In U.S. v. Williams, No. 06-15318 (May 16, 2008), the Court affirmed the convictions of a defendant convicted of fraud in connection with the unauthorized use of federal grant moneys to a daycare center, but reversed parts of the sentence.
Reviewing for plain error, the Court rejected Williams’ Double Jeopardy claim that her conviction for theft of federal funds was duplicative of her conviction for wire fraud. Applying the Blockburger test, the Court noted that unlike wire fraud, federal theft involves no use of interstate wires. Thus, the crimes have different elements.
The Court also rejected the argument that the seven counts of wire fraud were multiplicitous. The Court pointed out that wire fraud punishes separately each execution of a scheme, and the government was therefore justified in charging Williams for each time funds were wired into Williams’ account as a result of her fraud. The Court found no bad faith on the part of the government in making seven separate wire transactions.
The Court also rejected Williams’ challenge to the sufficiency of the evidence, noting the testimony of employees who were fired by Williams after they questioned her use of federal funds.
The Court rejected Williams’ claim that the jury instructions amended the indictment when they instructed the jury that bookkeepers could be considered accomplices in the crime. The Court found that in light of the evidence presented, this was not what the instructions meant.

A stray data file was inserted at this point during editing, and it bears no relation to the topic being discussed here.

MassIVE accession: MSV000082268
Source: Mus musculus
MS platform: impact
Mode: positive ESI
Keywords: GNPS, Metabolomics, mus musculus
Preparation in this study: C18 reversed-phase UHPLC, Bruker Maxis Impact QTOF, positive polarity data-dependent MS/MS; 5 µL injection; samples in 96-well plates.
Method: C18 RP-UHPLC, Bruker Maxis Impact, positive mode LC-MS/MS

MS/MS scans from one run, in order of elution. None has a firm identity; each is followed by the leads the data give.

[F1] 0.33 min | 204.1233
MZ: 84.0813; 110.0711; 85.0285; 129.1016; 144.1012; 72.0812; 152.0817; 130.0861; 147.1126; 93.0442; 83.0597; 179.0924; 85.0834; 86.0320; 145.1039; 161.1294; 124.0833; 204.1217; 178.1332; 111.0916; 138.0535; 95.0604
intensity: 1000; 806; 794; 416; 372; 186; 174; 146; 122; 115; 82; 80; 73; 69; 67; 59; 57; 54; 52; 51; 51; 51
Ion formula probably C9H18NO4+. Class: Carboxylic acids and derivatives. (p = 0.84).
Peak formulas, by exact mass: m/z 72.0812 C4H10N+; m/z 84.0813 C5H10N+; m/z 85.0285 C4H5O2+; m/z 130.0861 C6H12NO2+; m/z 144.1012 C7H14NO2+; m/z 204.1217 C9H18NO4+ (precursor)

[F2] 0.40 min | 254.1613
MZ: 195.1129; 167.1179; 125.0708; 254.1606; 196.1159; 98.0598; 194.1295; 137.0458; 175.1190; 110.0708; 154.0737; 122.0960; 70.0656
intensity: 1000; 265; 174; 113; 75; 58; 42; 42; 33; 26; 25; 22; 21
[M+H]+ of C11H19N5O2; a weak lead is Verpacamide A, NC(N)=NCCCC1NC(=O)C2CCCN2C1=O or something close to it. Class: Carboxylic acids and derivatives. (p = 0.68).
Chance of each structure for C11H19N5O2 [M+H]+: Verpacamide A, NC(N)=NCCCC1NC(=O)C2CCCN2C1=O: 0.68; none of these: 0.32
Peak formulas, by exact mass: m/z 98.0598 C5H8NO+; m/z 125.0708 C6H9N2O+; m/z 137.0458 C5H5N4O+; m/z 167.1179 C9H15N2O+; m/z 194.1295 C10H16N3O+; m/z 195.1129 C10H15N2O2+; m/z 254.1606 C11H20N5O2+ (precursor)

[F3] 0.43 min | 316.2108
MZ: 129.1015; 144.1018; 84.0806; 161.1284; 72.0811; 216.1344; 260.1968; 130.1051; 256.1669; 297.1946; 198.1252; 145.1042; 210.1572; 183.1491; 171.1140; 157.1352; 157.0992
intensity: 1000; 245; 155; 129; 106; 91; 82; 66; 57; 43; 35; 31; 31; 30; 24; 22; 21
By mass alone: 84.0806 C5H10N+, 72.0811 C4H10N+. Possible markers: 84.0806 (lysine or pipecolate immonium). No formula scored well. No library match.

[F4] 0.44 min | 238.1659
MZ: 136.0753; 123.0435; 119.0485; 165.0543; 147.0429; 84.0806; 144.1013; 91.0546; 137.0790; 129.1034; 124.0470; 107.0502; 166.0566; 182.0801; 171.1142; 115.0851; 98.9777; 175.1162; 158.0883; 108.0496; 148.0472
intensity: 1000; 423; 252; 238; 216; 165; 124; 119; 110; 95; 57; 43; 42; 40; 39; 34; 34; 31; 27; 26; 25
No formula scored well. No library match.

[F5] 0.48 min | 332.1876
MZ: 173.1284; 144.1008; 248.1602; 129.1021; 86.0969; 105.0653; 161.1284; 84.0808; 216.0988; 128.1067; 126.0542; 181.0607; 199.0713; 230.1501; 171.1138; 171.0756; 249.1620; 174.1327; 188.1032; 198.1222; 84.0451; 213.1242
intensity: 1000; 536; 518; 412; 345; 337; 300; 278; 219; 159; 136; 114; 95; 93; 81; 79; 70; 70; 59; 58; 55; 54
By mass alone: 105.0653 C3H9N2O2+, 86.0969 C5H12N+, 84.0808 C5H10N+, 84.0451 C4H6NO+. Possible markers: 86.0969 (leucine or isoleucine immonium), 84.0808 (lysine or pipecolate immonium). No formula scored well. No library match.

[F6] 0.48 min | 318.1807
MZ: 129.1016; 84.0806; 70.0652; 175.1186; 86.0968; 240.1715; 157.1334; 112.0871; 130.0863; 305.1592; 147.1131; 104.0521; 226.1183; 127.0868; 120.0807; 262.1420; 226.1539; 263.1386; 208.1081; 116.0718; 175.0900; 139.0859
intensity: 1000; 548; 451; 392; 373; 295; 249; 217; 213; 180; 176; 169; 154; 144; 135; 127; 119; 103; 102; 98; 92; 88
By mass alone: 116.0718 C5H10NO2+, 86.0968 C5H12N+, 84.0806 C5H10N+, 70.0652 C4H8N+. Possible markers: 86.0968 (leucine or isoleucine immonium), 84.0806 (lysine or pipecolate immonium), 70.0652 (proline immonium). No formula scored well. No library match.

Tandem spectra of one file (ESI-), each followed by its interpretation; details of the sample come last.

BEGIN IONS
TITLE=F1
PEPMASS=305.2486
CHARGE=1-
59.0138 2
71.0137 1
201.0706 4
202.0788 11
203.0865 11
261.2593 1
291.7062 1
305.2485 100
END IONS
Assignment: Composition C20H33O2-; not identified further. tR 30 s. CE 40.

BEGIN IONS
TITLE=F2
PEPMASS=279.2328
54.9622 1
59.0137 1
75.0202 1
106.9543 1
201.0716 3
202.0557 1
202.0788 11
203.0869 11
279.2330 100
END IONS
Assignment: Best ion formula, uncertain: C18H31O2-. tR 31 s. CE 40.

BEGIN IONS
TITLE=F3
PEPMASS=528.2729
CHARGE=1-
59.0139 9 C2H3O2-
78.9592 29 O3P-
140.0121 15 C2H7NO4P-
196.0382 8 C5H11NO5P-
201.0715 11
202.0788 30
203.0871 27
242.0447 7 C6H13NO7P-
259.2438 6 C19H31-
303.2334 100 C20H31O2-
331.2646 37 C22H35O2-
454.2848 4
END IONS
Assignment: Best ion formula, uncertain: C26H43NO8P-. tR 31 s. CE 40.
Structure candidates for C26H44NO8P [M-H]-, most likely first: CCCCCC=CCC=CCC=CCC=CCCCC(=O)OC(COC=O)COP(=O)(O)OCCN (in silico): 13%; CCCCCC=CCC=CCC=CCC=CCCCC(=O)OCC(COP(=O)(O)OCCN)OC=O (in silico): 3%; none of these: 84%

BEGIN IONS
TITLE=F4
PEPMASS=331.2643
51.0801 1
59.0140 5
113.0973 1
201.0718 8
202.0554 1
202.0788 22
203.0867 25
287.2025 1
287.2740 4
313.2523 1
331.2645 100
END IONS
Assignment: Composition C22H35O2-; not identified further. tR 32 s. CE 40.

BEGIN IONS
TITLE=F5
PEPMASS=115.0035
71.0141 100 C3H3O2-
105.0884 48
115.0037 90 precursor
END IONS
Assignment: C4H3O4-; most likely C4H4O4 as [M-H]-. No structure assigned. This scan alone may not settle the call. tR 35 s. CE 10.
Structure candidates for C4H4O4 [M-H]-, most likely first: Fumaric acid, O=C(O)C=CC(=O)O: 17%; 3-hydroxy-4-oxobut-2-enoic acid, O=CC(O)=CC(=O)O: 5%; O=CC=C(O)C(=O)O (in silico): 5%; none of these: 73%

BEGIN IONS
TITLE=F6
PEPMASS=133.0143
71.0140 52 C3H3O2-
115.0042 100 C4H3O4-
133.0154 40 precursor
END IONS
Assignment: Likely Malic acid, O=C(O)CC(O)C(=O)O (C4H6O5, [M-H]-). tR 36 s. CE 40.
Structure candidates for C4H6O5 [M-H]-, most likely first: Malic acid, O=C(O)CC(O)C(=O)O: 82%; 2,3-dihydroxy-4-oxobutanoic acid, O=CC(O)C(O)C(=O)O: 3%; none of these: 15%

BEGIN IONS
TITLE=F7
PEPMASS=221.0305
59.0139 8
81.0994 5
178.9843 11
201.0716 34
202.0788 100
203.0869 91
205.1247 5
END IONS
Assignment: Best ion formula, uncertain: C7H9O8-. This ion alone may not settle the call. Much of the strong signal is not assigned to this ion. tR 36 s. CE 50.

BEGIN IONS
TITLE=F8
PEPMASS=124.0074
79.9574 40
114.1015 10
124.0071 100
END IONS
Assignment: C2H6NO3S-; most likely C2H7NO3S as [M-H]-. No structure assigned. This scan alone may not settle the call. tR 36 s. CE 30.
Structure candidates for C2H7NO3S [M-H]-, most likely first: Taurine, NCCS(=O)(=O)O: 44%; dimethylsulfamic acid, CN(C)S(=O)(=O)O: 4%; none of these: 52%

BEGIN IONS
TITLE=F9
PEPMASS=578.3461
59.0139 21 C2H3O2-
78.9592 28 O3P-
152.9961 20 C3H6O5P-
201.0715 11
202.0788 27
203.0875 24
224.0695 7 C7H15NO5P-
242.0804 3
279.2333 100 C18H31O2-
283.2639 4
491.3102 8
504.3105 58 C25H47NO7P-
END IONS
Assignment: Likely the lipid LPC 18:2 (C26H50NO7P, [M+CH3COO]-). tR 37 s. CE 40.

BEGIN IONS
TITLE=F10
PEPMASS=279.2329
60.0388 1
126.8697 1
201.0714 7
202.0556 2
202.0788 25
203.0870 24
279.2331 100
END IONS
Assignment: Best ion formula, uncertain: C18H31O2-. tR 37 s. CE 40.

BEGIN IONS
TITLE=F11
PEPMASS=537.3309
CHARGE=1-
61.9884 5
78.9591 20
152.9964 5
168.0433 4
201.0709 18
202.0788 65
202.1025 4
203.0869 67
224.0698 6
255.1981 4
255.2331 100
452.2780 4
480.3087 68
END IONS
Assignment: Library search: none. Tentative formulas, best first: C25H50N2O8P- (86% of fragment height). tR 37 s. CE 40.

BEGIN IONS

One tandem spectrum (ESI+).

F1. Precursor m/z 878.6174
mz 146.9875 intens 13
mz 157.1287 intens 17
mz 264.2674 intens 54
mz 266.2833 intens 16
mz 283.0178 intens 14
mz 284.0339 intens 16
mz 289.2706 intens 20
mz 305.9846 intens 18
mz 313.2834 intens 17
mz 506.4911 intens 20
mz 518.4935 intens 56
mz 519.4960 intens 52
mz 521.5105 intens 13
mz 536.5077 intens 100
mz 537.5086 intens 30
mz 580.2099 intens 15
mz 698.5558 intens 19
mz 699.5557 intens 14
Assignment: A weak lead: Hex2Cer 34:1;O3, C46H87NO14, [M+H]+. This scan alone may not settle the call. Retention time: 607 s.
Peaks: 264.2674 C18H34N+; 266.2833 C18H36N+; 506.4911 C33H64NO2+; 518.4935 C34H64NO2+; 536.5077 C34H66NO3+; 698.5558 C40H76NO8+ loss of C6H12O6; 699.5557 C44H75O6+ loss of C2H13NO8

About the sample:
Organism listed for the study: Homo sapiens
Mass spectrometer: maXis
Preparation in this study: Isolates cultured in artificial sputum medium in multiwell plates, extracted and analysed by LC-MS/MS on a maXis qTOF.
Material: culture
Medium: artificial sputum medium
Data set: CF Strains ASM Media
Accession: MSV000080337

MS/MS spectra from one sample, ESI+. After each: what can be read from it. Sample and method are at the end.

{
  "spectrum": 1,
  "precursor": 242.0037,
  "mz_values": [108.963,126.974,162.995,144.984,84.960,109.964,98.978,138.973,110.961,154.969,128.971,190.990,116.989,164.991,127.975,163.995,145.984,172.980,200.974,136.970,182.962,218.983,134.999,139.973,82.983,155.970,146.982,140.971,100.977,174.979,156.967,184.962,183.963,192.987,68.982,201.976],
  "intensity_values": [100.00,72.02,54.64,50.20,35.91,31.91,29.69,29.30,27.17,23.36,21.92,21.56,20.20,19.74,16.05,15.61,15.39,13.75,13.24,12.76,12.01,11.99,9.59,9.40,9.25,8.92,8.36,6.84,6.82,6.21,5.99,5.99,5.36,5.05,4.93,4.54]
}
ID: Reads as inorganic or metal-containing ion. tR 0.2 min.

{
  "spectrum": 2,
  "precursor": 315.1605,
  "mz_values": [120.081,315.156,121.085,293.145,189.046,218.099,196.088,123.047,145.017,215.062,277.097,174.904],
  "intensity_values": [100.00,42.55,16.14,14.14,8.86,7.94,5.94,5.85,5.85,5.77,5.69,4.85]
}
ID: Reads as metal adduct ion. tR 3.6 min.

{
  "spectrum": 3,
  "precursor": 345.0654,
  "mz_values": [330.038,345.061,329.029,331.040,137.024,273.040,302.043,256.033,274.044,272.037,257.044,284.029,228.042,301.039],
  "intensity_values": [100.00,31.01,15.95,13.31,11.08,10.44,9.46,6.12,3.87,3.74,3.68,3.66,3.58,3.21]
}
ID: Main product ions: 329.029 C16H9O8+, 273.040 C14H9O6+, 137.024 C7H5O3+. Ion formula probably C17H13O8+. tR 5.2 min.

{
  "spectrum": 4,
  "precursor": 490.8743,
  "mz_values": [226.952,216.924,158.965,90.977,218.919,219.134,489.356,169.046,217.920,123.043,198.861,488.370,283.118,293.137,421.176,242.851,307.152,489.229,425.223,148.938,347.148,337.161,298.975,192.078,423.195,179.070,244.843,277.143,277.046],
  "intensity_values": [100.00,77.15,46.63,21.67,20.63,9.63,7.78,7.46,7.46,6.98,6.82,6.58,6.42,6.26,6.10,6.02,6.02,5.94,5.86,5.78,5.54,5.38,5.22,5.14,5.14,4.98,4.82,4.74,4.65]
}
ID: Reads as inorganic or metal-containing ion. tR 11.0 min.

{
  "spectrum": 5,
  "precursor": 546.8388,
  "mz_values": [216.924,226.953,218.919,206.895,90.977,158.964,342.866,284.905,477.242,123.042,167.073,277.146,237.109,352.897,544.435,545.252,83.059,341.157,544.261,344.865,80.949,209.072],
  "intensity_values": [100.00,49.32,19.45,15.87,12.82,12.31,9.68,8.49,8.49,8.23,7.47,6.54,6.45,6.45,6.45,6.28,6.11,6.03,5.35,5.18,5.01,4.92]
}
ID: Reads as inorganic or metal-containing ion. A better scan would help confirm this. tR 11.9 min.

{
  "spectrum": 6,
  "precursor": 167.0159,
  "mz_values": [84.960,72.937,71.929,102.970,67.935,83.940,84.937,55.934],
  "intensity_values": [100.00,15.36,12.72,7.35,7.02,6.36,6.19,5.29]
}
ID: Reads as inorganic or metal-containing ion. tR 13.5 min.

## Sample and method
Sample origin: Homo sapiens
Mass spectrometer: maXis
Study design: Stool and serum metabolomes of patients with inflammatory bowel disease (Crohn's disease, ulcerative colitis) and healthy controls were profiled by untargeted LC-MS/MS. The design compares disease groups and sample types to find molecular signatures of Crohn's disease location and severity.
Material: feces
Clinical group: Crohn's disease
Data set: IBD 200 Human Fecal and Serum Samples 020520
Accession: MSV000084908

Turning to the sentence, the Court reversed the district court’s imposition of a two-level "organizer" enhancement. The enhancement was based on the defendant’s supervision of her own husband’s participation in the theft. The Court noted that the husband was acquitted of theft, but pointed out that this acquittal of itself did not bar the wife’s sentence enhancement, because different standards of proof exist at trial and at sentencing. However, the Court found the evidence was insufficient to show that the husband was "criminally responsible" for theft or fraud.
The Court also reversed the imposition of an "abuse of trust" sentence enhancement. The Court noted that the abuse of trust enhancement requires the defendant to have been in a fiduciary relationship to the victim. Here no such relationship existed between Williams, her firm, and the government agency from which she received grants. The Court further noted that the base offense level for Williams’ fraud already accounted for her violation of her grant conditions.
The Court affirmed the imposition of an obstruction enhancement, based on Williams’ alteration of accounting records once she became aware of the government’s investigation.